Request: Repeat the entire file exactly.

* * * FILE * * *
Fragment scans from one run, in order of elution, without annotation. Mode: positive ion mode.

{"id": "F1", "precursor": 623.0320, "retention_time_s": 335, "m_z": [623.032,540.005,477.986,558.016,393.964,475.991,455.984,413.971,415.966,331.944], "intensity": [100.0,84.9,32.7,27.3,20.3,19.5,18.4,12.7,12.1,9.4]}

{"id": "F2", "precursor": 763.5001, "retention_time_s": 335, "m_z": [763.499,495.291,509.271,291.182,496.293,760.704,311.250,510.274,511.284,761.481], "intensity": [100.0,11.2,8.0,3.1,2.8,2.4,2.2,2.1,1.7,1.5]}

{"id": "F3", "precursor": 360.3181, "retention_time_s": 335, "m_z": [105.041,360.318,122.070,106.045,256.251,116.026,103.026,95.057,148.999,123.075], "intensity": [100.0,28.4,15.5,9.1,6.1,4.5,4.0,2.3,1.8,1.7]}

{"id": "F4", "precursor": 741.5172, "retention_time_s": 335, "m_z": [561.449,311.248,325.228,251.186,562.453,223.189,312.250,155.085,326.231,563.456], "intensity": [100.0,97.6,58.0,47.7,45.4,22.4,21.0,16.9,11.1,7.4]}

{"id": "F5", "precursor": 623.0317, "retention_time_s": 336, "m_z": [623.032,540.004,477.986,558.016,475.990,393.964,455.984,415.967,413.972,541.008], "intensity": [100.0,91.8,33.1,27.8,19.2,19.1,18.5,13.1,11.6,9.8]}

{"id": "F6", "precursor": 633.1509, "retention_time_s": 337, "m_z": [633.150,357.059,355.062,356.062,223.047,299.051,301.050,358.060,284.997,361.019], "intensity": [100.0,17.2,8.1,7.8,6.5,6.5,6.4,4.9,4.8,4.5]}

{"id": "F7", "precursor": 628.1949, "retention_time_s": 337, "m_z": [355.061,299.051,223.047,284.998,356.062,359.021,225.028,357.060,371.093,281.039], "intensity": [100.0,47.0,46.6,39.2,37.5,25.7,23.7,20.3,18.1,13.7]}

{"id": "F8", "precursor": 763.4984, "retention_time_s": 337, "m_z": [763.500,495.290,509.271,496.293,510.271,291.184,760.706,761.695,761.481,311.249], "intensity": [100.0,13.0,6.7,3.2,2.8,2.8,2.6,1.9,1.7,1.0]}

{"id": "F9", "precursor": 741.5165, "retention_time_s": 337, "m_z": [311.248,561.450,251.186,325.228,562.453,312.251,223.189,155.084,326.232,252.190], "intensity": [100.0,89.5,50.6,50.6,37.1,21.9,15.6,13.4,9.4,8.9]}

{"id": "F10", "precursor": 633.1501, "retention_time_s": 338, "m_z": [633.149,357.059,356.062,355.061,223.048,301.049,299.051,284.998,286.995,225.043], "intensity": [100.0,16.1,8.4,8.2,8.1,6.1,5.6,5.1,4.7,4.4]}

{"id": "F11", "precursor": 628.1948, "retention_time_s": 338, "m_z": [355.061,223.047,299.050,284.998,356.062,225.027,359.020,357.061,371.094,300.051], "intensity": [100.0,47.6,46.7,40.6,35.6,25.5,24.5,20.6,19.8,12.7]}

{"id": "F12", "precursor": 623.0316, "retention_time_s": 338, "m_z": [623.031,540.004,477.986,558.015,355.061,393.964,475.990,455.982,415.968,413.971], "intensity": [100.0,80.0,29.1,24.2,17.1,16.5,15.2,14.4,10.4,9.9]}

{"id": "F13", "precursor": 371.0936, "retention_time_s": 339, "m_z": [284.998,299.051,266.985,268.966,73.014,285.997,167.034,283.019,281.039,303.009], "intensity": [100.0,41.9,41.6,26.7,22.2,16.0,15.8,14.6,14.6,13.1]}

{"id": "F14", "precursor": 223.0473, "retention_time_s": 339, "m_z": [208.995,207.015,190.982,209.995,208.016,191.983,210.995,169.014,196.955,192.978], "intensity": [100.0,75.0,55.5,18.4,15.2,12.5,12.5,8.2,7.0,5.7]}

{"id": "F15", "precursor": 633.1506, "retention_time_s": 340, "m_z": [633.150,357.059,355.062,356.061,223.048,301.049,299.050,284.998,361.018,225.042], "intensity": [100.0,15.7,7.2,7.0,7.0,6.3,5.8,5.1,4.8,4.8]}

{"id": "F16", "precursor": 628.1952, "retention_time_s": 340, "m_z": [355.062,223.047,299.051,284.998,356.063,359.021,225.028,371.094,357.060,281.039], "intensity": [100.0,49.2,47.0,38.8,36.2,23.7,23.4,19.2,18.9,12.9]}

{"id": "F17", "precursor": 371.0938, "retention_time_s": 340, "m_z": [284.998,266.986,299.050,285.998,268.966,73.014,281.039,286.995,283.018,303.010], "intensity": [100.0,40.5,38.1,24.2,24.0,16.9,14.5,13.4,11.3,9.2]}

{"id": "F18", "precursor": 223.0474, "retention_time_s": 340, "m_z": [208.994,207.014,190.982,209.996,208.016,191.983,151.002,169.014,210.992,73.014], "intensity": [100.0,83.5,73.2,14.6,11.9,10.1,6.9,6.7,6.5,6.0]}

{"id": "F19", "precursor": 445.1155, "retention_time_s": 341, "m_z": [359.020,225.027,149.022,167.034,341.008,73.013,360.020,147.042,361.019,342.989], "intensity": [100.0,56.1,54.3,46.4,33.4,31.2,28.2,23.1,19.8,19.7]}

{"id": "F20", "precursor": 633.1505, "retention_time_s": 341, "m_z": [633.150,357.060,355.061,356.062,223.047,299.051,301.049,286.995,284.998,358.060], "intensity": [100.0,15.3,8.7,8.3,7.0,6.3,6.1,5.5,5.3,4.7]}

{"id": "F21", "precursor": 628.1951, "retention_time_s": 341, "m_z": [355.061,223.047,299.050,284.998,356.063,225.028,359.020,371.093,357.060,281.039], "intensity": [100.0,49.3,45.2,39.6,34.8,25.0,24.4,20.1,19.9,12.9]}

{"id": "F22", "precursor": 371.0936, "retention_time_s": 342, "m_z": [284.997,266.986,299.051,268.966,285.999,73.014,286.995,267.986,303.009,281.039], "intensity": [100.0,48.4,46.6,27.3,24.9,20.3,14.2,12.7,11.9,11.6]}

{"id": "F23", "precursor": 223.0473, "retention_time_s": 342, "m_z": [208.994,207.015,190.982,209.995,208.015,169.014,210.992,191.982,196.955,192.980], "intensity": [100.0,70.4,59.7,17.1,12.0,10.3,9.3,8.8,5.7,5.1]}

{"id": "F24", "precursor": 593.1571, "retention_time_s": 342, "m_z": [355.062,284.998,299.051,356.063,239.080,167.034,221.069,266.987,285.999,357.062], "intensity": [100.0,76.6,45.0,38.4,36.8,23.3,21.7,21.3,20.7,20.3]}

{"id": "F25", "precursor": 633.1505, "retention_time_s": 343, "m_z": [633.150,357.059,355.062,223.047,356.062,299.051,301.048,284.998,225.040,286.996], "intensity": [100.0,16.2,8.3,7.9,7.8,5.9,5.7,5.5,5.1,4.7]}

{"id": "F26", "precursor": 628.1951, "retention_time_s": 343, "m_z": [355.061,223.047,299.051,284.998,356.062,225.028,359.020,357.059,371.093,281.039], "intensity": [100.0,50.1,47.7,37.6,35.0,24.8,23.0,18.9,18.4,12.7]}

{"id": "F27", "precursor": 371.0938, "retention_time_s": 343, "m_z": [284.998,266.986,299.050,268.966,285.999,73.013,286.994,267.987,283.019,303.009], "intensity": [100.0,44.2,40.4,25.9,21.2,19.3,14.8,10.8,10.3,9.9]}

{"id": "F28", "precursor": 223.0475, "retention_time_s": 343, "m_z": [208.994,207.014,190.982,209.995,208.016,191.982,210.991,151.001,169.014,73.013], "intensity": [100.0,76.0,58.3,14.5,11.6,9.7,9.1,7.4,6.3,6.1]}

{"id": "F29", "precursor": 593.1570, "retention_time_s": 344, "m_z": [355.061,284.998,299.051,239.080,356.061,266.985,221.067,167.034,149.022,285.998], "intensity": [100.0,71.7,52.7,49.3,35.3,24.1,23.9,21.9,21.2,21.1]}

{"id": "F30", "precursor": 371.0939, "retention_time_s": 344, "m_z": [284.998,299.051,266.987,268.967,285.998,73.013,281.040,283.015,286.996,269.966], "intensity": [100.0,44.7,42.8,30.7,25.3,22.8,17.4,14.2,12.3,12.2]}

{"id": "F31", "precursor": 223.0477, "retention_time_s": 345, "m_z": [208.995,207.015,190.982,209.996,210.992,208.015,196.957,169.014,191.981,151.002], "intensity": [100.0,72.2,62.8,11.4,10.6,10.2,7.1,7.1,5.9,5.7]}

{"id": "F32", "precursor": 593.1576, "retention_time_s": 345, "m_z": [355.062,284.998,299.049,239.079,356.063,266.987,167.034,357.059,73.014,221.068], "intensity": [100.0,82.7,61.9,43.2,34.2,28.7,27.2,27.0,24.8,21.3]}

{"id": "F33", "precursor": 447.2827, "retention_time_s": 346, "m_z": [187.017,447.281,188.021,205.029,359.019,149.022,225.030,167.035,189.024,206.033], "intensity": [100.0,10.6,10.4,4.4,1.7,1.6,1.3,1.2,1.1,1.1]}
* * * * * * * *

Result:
Fragment scans from one run, in order of elution, without annotation. Mode: positive ion mode.

{"id": "F1", "precursor": 623.0320, "retention_time_s": 335, "m_z": [623.032,540.005,477.986,558.016,393.964,475.991,455.984,413.971,415.966,331.944], "intensity": [100.0,84.9,32.7,27.3,20.3,19.5,18.4,12.7,12.1,9.4]}

{"id": "F2", "precursor": 763.5001, "retention_time_s": 335, "m_z": [763.499,495.291,509.271,291.182,496.293,760.704,311.250,510.274,511.284,761.481], "intensity": [100.0,11.2,8.0,3.1,2.8,2.4,2.2,2.1,1.7,1.5]}

{"id": "F3", "precursor": 360.3181, "retention_time_s": 335, "m_z": [105.041,360.318,122.070,106.045,256.251,116.026,103.026,95.057,148.999,123.075], "intensity": [100.0,28.4,15.5,9.1,6.1,4.5,4.0,2.3,1.8,1.7]}

{"id": "F4", "precursor": 741.5172, "retention_time_s": 335, "m_z": [561.449,311.248,325.228,251.186,562.453,223.189,312.250,155.085,326.231,563.456], "intensity": [100.0,97.6,58.0,47.7,45.4,22.4,21.0,16.9,11.1,7.4]}

{"id": "F5", "precursor": 623.0317, "retention_time_s": 336, "m_z": [623.032,540.004,477.986,558.016,475.990,393.964,455.984,415.967,413.972,541.008], "intensity": [100.0,91.8,33.1,27.8,19.2,19.1,18.5,13.1,11.6,9.8]}

{"id": "F6", "precursor": 633.1509, "retention_time_s": 337, "m_z": [633.150,357.059,355.062,356.062,223.047,299.051,301.050,358.060,284.997,361.019], "intensity": [100.0,17.2,8.1,7.8,6.5,6.5,6.4,4.9,4.8,4.5]}

{"id": "F7", "precursor": 628.1949, "retention_time_s": 337, "m_z": [355.061,299.051,223.047,284.998,356.062,359.021,225.028,357.060,371.093,281.039], "intensity": [100.0,47.0,46.6,39.2,37.5,25.7,23.7,20.3,18.1,13.7]}

{"id": "F8", "precursor": 763.4984, "retention_time_s": 337, "m_z": [763.500,495.290,509.271,496.293,510.271,291.184,760.706,761.695,761.481,311.249], "intensity": [100.0,13.0,6.7,3.2,2.8,2.8,2.6,1.9,1.7,1.0]}

{"id": "F9", "precursor": 741.5165, "retention_time_s": 337, "m_z": [311.248,561.450,251.186,325.228,562.453,312.251,223.189,155.084,326.232,252.190], "intensity": [100.0,89.5,50.6,50.6,37.1,21.9,15.6,13.4,9.4,8.9]}

{"id": "F10", "precursor": 633.1501, "retention_time_s": 338, "m_z": [633.149,357.059,356.062,355.061,223.048,301.049,299.051,284.998,286.995,225.043], "intensity": [100.0,16.1,8.4,8.2,8.1,6.1,5.6,5.1,4.7,4.4]}

{"id": "F11", "precursor": 628.1948, "retention_time_s": 338, "m_z": [355.061,223.047,299.050,284.998,356.062,225.027,359.020,357.061,371.094,300.051], "intensity": [100.0,47.6,46.7,40.6,35.6,25.5,24.5,20.6,19.8,12.7]}

{"id": "F12", "precursor": 623.0316, "retention_time_s": 338, "m_z": [623.031,540.004,477.986,558.015,355.061,393.964,475.990,455.982,415.968,413.971], "intensity": [100.0,80.0,29.1,24.2,17.1,16.5,15.2,14.4,10.4,9.9]}

{"id": "F13", "precursor": 371.0936, "retention_time_s": 339, "m_z": [284.998,299.051,266.985,268.966,73.014,285.997,167.034,283.019,281.039,303.009], "intensity": [100.0,41.9,41.6,26.7,22.2,16.0,15.8,14.6,14.6,13.1]}

{"id": "F14", "precursor": 223.0473, "retention_time_s": 339, "m_z": [208.995,207.015,190.982,209.995,208.016,191.983,210.995,169.014,196.955,192.978], "intensity": [100.0,75.0,55.5,18.4,15.2,12.5,12.5,8.2,7.0,5.7]}

{"id": "F15", "precursor": 633.1506, "retention_time_s": 340, "m_z": [633.150,357.059,355.062,356.061,223.048,301.049,299.050,284.998,361.018,225.042], "intensity": [100.0,15.7,7.2,7.0,7.0,6.3,5.8,5.1,4.8,4.8]}

{"id": "F16", "precursor": 628.1952, "retention_time_s": 340, "m_z": [355.062,223.047,299.051,284.998,356.063,359.021,225.028,371.094,357.060,281.039], "intensity": [100.0,49.2,47.0,38.8,36.2,23.7,23.4,19.2,18.9,12.9]}

{"id": "F17", "precursor": 371.0938, "retention_time_s": 340, "m_z": [284.998,266.986,299.050,285.998,268.966,73.014,281.039,286.995,283.018,303.010], "intensity": [100.0,40.5,38.1,24.2,24.0,16.9,14.5,13.4,11.3,9.2]}

{"id": "F18", "precursor": 223.0474, "retention_time_s": 340, "m_z": [208.994,207.014,190.982,209.996,208.016,191.983,151.002,169.014,210.992,73.014], "intensity": [100.0,83.5,73.2,14.6,11.9,10.1,6.9,6.7,6.5,6.0]}

{"id": "F19", "precursor": 445.1155, "retention_time_s": 341, "m_z": [359.020,225.027,149.022,167.034,341.008,73.013,360.020,147.042,361.019,342.989], "intensity": [100.0,56.1,54.3,46.4,33.4,31.2,28.2,23.1,19.8,19.7]}

{"id": "F20", "precursor": 633.1505, "retention_time_s": 341, "m_z": [633.150,357.060,355.061,356.062,223.047,299.051,301.049,286.995,284.998,358.060], "intensity": [100.0,15.3,8.7,8.3,7.0,6.3,6.1,5.5,5.3,4.7]}

{"id": "F21", "precursor": 628.1951, "retention_time_s": 341, "m_z": [355.061,223.047,299.050,284.998,356.063,225.028,359.020,371.093,357.060,281.039], "intensity": [100.0,49.3,45.2,39.6,34.8,25.0,24.4,20.1,19.9,12.9]}

{"id": "F22", "precursor": 371.0936, "retention_time_s": 342, "m_z": [284.997,266.986,299.051,268.966,285.999,73.014,286.995,267.986,303.009,281.039], "intensity": [100.0,48.4,46.6,27.3,24.9,20.3,14.2,12.7,11.9,11.6]}

{"id": "F23", "precursor": 223.0473, "retention_time_s": 342, "m_z": [208.994,207.015,190.982,209.995,208.015,169.014,210.992,191.982,196.955,192.980], "intensity": [100.0,70.4,59.7,17.1,12.0,10.3,9.3,8.8,5.7,5.1]}

{"id": "F24", "precursor": 593.1571, "retention_time_s": 342, "m_z": [355.062,284.998,299.051,356.063,239.080,167.034,221.069,266.987,285.999,357.062], "intensity": [100.0,76.6,45.0,38.4,36.8,23.3,21.7,21.3,20.7,20.3]}

{"id": "F25", "precursor": 633.1505, "retention_time_s": 343, "m_z": [633.150,357.059,355.062,223.047,356.062,299.051,301.048,284.998,225.040,286.996], "intensity": [100.0,16.2,8.3,7.9,7.8,5.9,5.7,5.5,5.1,4.7]}

{"id": "F26", "precursor": 628.1951, "retention_time_s": 343, "m_z": [355.061,223.047,299.051,284.998,356.062,225.028,359.020,357.059,371.093,281.039], "intensity": [100.0,50.1,47.7,37.6,35.0,24.8,23.0,18.9,18.4,12.7]}

{"id": "F27", "precursor": 371.0938, "retention_time_s": 343, "m_z": [284.998,266.986,299.050,268.966,285.999,73.013,286.994,267.987,283.019,303.009], "intensity": [100.0,44.2,40.4,25.9,21.2,19.3,14.8,10.8,10.3,9.9]}

{"id": "F28", "precursor": 223.0475, "retention_time_s": 343, "m_z": [208.994,207.014,190.982,209.995,208.016,191.982,210.991,151.001,169.014,73.013], "intensity": [100.0,76.0,58.3,14.5,11.6,9.7,9.1,7.4,6.3,6.1]}

{"id": "F29", "precursor": 593.1570, "retention_time_s": 344, "m_z": [355.061,284.998,299.051,239.080,356.061,266.985,221.067,167.034,149.022,285.998], "intensity": [100.0,71.7,52.7,49.3,35.3,24.1,23.9,21.9,21.2,21.1]}

{"id": "F30", "precursor": 371.0939, "retention_time_s": 344, "m_z": [284.998,299.051,266.987,268.967,285.998,73.013,281.040,283.015,286.996,269.966], "intensity": [100.0,44.7,42.8,30.7,25.3,22.8,17.4,14.2,12.3,12.2]}

{"id": "F31", "precursor": 223.0477, "retention_time_s": 345, "m_z": [208.995,207.015,190.982,209.996,210.992,208.015,196.957,169.014,191.981,151.002], "intensity": [100.0,72.2,62.8,11.4,10.6,10.2,7.1,7.1,5.9,5.7]}

{"id": "F32", "precursor": 593.1576, "retention_time_s": 345, "m_z": [355.062,284.998,299.049,239.079,356.063,266.987,167.034,357.059,73.014,221.068], "intensity": [100.0,82.7,61.9,43.2,34.2,28.7,27.2,27.0,24.8,21.3]}

{"id": "F33", "precursor": 447.2827, "retention_time_s": 346, "m_z": [187.017,447.281,188.021,205.029,359.019,149.022,225.030,167.035,189.024,206.033], "intensity": [100.0,10.6,10.4,4.4,1.7,1.6,1.3,1.2,1.1,1.1]}